CAPE CANAVERAL, Fla. — NASA just launched another rover to Mars, the eleventh mission sending a spacecraft to explore the red planet.
The Mars 2020 Perseverance rover launched Thursday morning aboard a United Launch Alliance Atlas V rocket from Launch Complex 41 at Cape Canaveral Air Force Station in Cape Canaveral, Florida.
Now that the rover is on a seven-month journey to the red planet, here's what you need to know about Mars 2020 mission.
What type of rocket will launch the rover?
A ULA Atlas V ferried the rover to space in its payload section.
These rockets are 200 feet tall and can weigh up to 1.3 million pounds at liftoff.
An Atlas V rocket recently launched the Solar Orbiter on a mission to get closer to the sun than any other spacecraft in history.
In August 2019, an early morning launch of an Atlas V lit up the pre-dawn sky in Tampa Bay after launching from Cape Canaveral.
How many Mars missions have there been?
Including the Perseverance mission, NASA has had 22 Mars missions since the mid-1960s.
The first flyby and images of Mars came from the Mariner 4 spacecraft in 1965. The first U.S. spacecraft to land on another planet -- Mars -- was Viking 1 in 1976. The last transmission from the Viking 1 was in November 1982.
Since Viking 1, there have been nine other U.S. spacecraft that have landed on Mars.
While NASA lost contact with the Opportunity rover in June 2018, the Curiosity rover and InSight lander are both still in operation and continue to send data back to Earth.
Where did the name Perseverance come from?
The name came from a seventh-grader in Virginia named Alexander Mather, who submitted an essay along with more than 28,000 other students.
In his winning essay, Mather said he wanted to be a NASA engineer when he grows up.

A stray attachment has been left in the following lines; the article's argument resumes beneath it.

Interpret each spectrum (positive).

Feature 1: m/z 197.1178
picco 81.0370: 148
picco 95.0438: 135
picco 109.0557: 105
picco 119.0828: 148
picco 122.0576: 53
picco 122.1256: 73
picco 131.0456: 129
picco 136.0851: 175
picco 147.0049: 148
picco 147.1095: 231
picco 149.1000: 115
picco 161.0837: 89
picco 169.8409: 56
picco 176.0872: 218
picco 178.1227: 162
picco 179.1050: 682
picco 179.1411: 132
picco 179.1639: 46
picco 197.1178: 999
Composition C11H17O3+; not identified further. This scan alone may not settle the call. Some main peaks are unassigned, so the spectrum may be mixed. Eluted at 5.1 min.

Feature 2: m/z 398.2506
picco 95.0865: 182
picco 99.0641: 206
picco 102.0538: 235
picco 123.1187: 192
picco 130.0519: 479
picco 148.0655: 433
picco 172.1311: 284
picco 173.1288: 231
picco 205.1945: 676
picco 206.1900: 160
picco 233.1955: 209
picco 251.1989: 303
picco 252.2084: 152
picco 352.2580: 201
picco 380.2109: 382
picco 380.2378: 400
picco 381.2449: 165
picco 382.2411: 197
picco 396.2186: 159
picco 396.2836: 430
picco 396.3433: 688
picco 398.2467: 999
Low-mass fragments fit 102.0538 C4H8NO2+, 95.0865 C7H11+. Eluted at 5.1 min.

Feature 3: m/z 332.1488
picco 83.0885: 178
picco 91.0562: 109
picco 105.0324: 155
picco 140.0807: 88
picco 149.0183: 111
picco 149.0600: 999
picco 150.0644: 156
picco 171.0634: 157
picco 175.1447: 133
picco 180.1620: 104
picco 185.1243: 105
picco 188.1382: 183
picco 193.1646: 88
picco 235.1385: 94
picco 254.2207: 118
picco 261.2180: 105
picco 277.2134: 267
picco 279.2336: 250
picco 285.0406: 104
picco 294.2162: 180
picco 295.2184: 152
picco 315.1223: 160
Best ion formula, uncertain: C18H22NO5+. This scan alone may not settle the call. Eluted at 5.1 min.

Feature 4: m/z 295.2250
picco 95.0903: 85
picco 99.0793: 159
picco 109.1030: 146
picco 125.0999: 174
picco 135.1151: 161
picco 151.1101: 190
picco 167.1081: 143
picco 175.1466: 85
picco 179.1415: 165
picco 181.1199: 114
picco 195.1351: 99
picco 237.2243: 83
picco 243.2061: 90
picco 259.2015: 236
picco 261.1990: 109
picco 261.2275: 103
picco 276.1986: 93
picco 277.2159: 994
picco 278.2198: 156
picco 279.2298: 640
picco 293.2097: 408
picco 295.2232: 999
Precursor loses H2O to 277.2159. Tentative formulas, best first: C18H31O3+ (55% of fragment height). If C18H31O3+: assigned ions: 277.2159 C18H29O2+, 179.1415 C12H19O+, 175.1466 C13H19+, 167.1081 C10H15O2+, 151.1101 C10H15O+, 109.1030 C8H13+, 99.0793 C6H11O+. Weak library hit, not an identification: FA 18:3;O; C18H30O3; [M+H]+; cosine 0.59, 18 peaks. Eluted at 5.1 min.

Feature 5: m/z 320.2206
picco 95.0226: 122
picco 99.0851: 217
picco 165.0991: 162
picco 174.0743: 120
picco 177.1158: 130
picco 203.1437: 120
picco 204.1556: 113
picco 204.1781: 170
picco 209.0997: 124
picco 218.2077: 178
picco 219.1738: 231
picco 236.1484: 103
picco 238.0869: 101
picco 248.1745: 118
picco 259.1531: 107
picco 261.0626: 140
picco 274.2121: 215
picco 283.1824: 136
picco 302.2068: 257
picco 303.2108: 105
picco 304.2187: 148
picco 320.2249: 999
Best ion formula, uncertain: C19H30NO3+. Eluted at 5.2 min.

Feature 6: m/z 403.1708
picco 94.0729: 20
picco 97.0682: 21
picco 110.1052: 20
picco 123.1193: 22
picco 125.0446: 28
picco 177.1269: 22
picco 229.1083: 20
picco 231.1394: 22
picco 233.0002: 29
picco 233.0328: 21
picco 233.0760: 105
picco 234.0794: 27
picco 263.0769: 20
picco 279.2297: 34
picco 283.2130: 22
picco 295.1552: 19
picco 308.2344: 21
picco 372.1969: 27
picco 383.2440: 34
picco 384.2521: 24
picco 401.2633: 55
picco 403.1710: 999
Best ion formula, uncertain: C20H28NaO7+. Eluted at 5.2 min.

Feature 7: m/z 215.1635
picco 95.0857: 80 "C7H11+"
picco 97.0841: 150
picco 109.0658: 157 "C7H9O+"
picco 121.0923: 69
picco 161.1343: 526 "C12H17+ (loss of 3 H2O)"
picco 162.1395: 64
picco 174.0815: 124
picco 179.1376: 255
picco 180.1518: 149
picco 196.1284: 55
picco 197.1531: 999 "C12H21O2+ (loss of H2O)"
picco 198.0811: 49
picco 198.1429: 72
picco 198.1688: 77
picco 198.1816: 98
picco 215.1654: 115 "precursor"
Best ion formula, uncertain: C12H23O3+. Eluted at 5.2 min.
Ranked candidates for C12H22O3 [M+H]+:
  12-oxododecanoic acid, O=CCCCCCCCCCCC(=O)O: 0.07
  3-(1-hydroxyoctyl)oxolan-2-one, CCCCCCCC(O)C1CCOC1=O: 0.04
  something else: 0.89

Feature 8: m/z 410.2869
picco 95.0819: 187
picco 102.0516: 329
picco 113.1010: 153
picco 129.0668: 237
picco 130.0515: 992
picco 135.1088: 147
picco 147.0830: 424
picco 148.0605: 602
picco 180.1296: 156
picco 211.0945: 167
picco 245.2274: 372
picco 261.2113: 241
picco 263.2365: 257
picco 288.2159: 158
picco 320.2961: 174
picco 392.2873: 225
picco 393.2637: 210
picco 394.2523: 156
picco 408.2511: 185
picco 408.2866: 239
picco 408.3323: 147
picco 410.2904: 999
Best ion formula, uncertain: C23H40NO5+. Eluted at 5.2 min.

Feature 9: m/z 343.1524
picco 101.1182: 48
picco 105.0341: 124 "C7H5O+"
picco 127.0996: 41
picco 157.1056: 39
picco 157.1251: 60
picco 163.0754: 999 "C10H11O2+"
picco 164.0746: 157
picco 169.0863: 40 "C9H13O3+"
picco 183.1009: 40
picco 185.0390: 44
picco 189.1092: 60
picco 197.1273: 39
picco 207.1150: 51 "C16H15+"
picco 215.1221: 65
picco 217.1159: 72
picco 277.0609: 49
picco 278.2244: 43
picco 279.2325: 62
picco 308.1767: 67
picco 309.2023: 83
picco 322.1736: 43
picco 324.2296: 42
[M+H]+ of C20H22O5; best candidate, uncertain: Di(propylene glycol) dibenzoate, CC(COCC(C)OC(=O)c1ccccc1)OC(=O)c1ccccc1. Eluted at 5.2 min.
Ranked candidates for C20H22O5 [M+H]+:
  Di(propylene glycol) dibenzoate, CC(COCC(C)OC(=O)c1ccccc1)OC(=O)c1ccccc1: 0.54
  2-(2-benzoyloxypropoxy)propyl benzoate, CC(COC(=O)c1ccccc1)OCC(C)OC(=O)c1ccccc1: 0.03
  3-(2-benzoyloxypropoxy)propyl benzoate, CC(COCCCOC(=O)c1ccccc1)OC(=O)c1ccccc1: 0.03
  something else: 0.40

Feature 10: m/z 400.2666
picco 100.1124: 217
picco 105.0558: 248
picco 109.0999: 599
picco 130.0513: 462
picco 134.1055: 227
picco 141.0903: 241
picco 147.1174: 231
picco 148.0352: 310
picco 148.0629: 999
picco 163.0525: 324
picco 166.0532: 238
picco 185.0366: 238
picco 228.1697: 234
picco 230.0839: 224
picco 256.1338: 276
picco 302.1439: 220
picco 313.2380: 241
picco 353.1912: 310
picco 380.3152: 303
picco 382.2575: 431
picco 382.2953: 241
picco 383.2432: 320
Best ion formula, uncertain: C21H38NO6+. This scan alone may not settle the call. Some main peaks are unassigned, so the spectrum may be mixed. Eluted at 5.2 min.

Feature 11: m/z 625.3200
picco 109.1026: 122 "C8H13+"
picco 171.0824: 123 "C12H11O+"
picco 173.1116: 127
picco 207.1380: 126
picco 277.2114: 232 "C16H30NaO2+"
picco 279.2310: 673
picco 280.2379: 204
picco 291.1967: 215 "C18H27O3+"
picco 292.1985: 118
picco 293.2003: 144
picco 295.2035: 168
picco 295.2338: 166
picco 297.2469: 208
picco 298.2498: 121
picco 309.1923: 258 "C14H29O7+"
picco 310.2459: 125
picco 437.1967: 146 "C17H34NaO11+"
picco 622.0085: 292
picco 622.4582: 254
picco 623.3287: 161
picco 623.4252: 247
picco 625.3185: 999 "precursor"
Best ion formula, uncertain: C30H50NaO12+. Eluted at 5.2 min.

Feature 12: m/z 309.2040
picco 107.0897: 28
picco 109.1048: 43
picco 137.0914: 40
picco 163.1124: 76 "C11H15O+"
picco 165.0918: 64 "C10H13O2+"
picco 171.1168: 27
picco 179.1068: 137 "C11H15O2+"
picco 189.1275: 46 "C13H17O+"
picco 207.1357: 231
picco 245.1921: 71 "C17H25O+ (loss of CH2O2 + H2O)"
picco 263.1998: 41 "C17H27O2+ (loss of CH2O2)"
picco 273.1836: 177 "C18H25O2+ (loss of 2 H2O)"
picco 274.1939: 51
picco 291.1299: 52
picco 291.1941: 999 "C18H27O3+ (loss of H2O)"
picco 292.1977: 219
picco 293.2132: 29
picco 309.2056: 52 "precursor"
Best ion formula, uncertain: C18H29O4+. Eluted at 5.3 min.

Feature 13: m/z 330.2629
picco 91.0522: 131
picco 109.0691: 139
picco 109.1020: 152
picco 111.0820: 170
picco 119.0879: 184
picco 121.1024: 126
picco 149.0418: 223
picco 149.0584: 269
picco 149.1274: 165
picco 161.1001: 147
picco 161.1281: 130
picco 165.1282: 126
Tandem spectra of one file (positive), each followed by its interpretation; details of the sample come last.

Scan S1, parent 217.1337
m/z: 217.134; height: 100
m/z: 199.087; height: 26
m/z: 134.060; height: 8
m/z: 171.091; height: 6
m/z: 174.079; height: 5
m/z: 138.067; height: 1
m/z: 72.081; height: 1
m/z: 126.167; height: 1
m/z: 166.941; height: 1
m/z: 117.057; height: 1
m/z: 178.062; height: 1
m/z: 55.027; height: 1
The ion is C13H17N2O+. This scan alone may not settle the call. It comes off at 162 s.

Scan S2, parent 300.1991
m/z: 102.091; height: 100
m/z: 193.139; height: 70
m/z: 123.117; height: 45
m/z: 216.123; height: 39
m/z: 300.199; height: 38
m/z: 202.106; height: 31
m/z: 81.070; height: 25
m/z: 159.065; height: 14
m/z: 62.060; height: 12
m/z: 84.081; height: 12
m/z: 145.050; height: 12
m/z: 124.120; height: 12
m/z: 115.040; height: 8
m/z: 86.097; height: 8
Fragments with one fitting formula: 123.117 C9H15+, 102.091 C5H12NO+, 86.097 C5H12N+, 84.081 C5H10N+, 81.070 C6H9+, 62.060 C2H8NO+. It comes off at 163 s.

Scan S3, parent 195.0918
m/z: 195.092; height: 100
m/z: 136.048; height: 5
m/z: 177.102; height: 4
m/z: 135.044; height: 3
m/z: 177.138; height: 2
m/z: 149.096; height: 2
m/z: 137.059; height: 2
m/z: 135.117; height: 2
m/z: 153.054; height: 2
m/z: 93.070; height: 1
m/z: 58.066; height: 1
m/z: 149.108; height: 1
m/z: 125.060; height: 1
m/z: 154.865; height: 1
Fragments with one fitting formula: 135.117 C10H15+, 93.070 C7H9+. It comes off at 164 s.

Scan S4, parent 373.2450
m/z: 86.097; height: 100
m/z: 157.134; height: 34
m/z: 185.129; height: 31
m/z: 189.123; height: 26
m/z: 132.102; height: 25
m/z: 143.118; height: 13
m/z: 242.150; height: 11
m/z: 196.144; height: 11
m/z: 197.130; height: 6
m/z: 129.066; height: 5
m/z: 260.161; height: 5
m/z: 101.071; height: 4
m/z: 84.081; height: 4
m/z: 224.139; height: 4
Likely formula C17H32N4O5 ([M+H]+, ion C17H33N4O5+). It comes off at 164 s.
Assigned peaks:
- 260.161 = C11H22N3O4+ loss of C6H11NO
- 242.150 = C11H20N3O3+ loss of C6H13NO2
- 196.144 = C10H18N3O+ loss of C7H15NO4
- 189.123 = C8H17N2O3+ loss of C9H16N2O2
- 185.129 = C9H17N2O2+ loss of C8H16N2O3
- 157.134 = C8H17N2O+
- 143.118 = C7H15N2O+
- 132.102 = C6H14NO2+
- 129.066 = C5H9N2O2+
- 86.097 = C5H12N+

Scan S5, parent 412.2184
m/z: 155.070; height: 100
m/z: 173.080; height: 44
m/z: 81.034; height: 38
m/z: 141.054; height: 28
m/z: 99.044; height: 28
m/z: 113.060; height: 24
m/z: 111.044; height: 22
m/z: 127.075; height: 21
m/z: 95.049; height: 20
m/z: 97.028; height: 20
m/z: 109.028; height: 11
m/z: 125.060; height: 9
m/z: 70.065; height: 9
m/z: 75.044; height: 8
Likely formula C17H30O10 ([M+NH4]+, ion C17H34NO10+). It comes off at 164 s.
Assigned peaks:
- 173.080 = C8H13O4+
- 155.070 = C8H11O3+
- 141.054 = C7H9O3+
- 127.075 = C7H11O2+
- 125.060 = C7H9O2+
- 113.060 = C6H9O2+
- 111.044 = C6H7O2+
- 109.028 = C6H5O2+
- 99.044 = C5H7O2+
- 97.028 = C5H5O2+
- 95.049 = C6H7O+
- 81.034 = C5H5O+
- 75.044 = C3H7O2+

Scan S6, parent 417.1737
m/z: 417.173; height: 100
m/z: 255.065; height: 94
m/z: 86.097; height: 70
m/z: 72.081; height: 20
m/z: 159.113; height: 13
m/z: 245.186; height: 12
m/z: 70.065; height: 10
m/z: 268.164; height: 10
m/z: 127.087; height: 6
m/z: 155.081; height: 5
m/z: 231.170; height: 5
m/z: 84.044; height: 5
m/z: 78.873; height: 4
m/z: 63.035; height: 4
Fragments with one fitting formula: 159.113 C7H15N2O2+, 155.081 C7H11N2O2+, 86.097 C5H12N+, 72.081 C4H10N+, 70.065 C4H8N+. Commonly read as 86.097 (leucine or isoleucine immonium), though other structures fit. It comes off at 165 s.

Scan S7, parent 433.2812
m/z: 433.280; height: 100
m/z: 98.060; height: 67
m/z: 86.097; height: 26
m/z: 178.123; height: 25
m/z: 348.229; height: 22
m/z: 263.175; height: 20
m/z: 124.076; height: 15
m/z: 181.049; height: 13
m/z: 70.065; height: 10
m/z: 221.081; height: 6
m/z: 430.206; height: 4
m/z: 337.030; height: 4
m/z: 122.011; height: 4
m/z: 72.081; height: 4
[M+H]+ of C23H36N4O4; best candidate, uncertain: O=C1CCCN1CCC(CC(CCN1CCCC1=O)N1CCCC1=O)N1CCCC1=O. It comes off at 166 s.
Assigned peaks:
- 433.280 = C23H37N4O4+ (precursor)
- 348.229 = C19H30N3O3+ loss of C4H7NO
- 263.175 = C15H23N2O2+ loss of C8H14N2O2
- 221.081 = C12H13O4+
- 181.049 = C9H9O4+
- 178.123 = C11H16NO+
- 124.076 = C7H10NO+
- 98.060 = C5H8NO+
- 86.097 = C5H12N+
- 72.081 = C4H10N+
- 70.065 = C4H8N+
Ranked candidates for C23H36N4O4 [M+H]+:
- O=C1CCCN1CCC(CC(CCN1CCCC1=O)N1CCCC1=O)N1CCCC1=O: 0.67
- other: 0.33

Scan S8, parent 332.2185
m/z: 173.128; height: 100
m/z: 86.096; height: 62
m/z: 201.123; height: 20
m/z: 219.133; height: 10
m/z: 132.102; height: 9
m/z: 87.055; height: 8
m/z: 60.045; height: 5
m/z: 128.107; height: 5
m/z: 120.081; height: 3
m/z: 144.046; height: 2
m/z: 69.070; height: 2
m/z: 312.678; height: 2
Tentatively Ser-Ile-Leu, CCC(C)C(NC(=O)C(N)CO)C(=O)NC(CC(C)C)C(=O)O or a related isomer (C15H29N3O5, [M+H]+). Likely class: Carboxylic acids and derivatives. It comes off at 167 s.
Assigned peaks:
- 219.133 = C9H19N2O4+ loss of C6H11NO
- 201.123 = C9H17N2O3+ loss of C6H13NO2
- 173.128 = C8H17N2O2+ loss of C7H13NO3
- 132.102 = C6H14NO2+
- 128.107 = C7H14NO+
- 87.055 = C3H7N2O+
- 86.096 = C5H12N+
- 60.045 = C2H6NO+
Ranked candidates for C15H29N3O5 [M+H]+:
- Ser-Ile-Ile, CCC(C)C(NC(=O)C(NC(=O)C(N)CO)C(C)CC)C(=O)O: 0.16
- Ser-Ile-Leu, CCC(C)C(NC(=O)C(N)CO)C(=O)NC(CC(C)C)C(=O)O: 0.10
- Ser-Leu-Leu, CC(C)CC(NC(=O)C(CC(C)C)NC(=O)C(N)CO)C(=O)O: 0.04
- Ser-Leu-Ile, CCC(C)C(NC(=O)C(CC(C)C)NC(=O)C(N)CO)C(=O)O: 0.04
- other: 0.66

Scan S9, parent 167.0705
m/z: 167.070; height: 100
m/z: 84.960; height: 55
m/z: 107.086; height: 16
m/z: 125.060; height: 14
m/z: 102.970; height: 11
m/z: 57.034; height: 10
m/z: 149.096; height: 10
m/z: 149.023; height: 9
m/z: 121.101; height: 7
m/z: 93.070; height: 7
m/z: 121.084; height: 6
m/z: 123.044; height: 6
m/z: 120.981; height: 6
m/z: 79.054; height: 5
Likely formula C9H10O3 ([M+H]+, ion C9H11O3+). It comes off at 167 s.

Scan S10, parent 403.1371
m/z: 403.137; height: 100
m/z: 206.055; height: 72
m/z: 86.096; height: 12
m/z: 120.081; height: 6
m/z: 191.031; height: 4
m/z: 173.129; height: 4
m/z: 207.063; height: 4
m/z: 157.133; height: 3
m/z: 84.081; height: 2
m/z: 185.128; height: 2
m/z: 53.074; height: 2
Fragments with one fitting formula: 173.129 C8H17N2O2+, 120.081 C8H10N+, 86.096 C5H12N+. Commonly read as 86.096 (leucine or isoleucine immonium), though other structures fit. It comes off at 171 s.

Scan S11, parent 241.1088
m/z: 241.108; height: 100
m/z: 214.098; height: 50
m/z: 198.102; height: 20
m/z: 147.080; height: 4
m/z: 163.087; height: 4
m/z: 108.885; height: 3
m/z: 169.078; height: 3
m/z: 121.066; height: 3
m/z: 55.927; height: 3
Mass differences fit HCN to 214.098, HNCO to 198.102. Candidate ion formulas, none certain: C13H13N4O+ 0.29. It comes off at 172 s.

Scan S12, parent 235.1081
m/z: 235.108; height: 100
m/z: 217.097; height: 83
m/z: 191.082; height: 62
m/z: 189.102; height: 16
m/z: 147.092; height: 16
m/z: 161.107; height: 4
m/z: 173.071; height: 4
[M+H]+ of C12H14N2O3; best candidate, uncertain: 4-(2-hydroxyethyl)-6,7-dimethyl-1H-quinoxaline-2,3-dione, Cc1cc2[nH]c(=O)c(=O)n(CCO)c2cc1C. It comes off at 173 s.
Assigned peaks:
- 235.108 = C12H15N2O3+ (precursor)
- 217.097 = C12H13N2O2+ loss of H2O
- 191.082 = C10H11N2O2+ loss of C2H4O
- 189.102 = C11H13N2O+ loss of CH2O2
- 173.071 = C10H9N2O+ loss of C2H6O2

"This was a chance to help the agency that put humans on the Moon and will soon do it again," Mather told NASA. "This Mars rover will help pave the way for human presence there, and I wanted to try and help in any way I could. Refusal of the challenge was not an option."
Mather wrote in his essay: "The list (of past rovers) was good, but I felt like it was missing something. It was without the single most prominent characteristic in human beings -- perseverance, the ability to keep on pushing the limits and to recover in the face of tragedy."
What is Perseverance taking to Mars?
From the most cameras and microphones ever to a specialized Mars helicopter and the names of millions of Earthlings, Perseverance will carry a lot on its car-sized shoulders.
Aside from a new suite of instruments to help search for signs of past life on Mars, the rover is also equipped with tech to help scientists figure out if and how the planet could be made suitable for human life.
During a mission briefing on Wednesday, NASA Administrator Jim Bridenstine called the mission an "astrobiology mission" to search for signs of past life on the planet. Bridenstine said NASA scientists know the planet was once habitable, but they don't know yet if Mars was actually inhabited by any forms of life.
And, with 19 cameras -- the most on any interplanetary mission ever -- we humans back on earth will get to see Mars in new detail.
About that Mars helicopter -- that's Ingenuity, which was made to spin about eight times as fast as a standard helicopter. With Mars's thin atmosphere, the copter had to be lightweight (about 4 pounds) but able to spin fast enough to lift itself off the planet's surface.
Also on Perseverance are two plaques to honor several million people back on Earth. One is a plate with "Explore as one" in Morse code and containing three chips with the names of nearly 11 million people who signed up to "go to Mars."
The second is a 3-by-5-inch black and white aluminum plate that shows the Earth atop a staff entwined with a snake -- a symbol of the medical community. This plaque honors all medical workers around the world battling the coronavirus pandemic.
Oh, and Perseverance isn't just taking stuff to Mars. NASA is working to have the rover stash a collection of rock samples for a future rover and to eventually ship those samples back to Earth. NASA and the European Space Agency are hoping to launch a pickup mission in 2026 with pieces of Mars landing on Earth by 2031 at the earliest.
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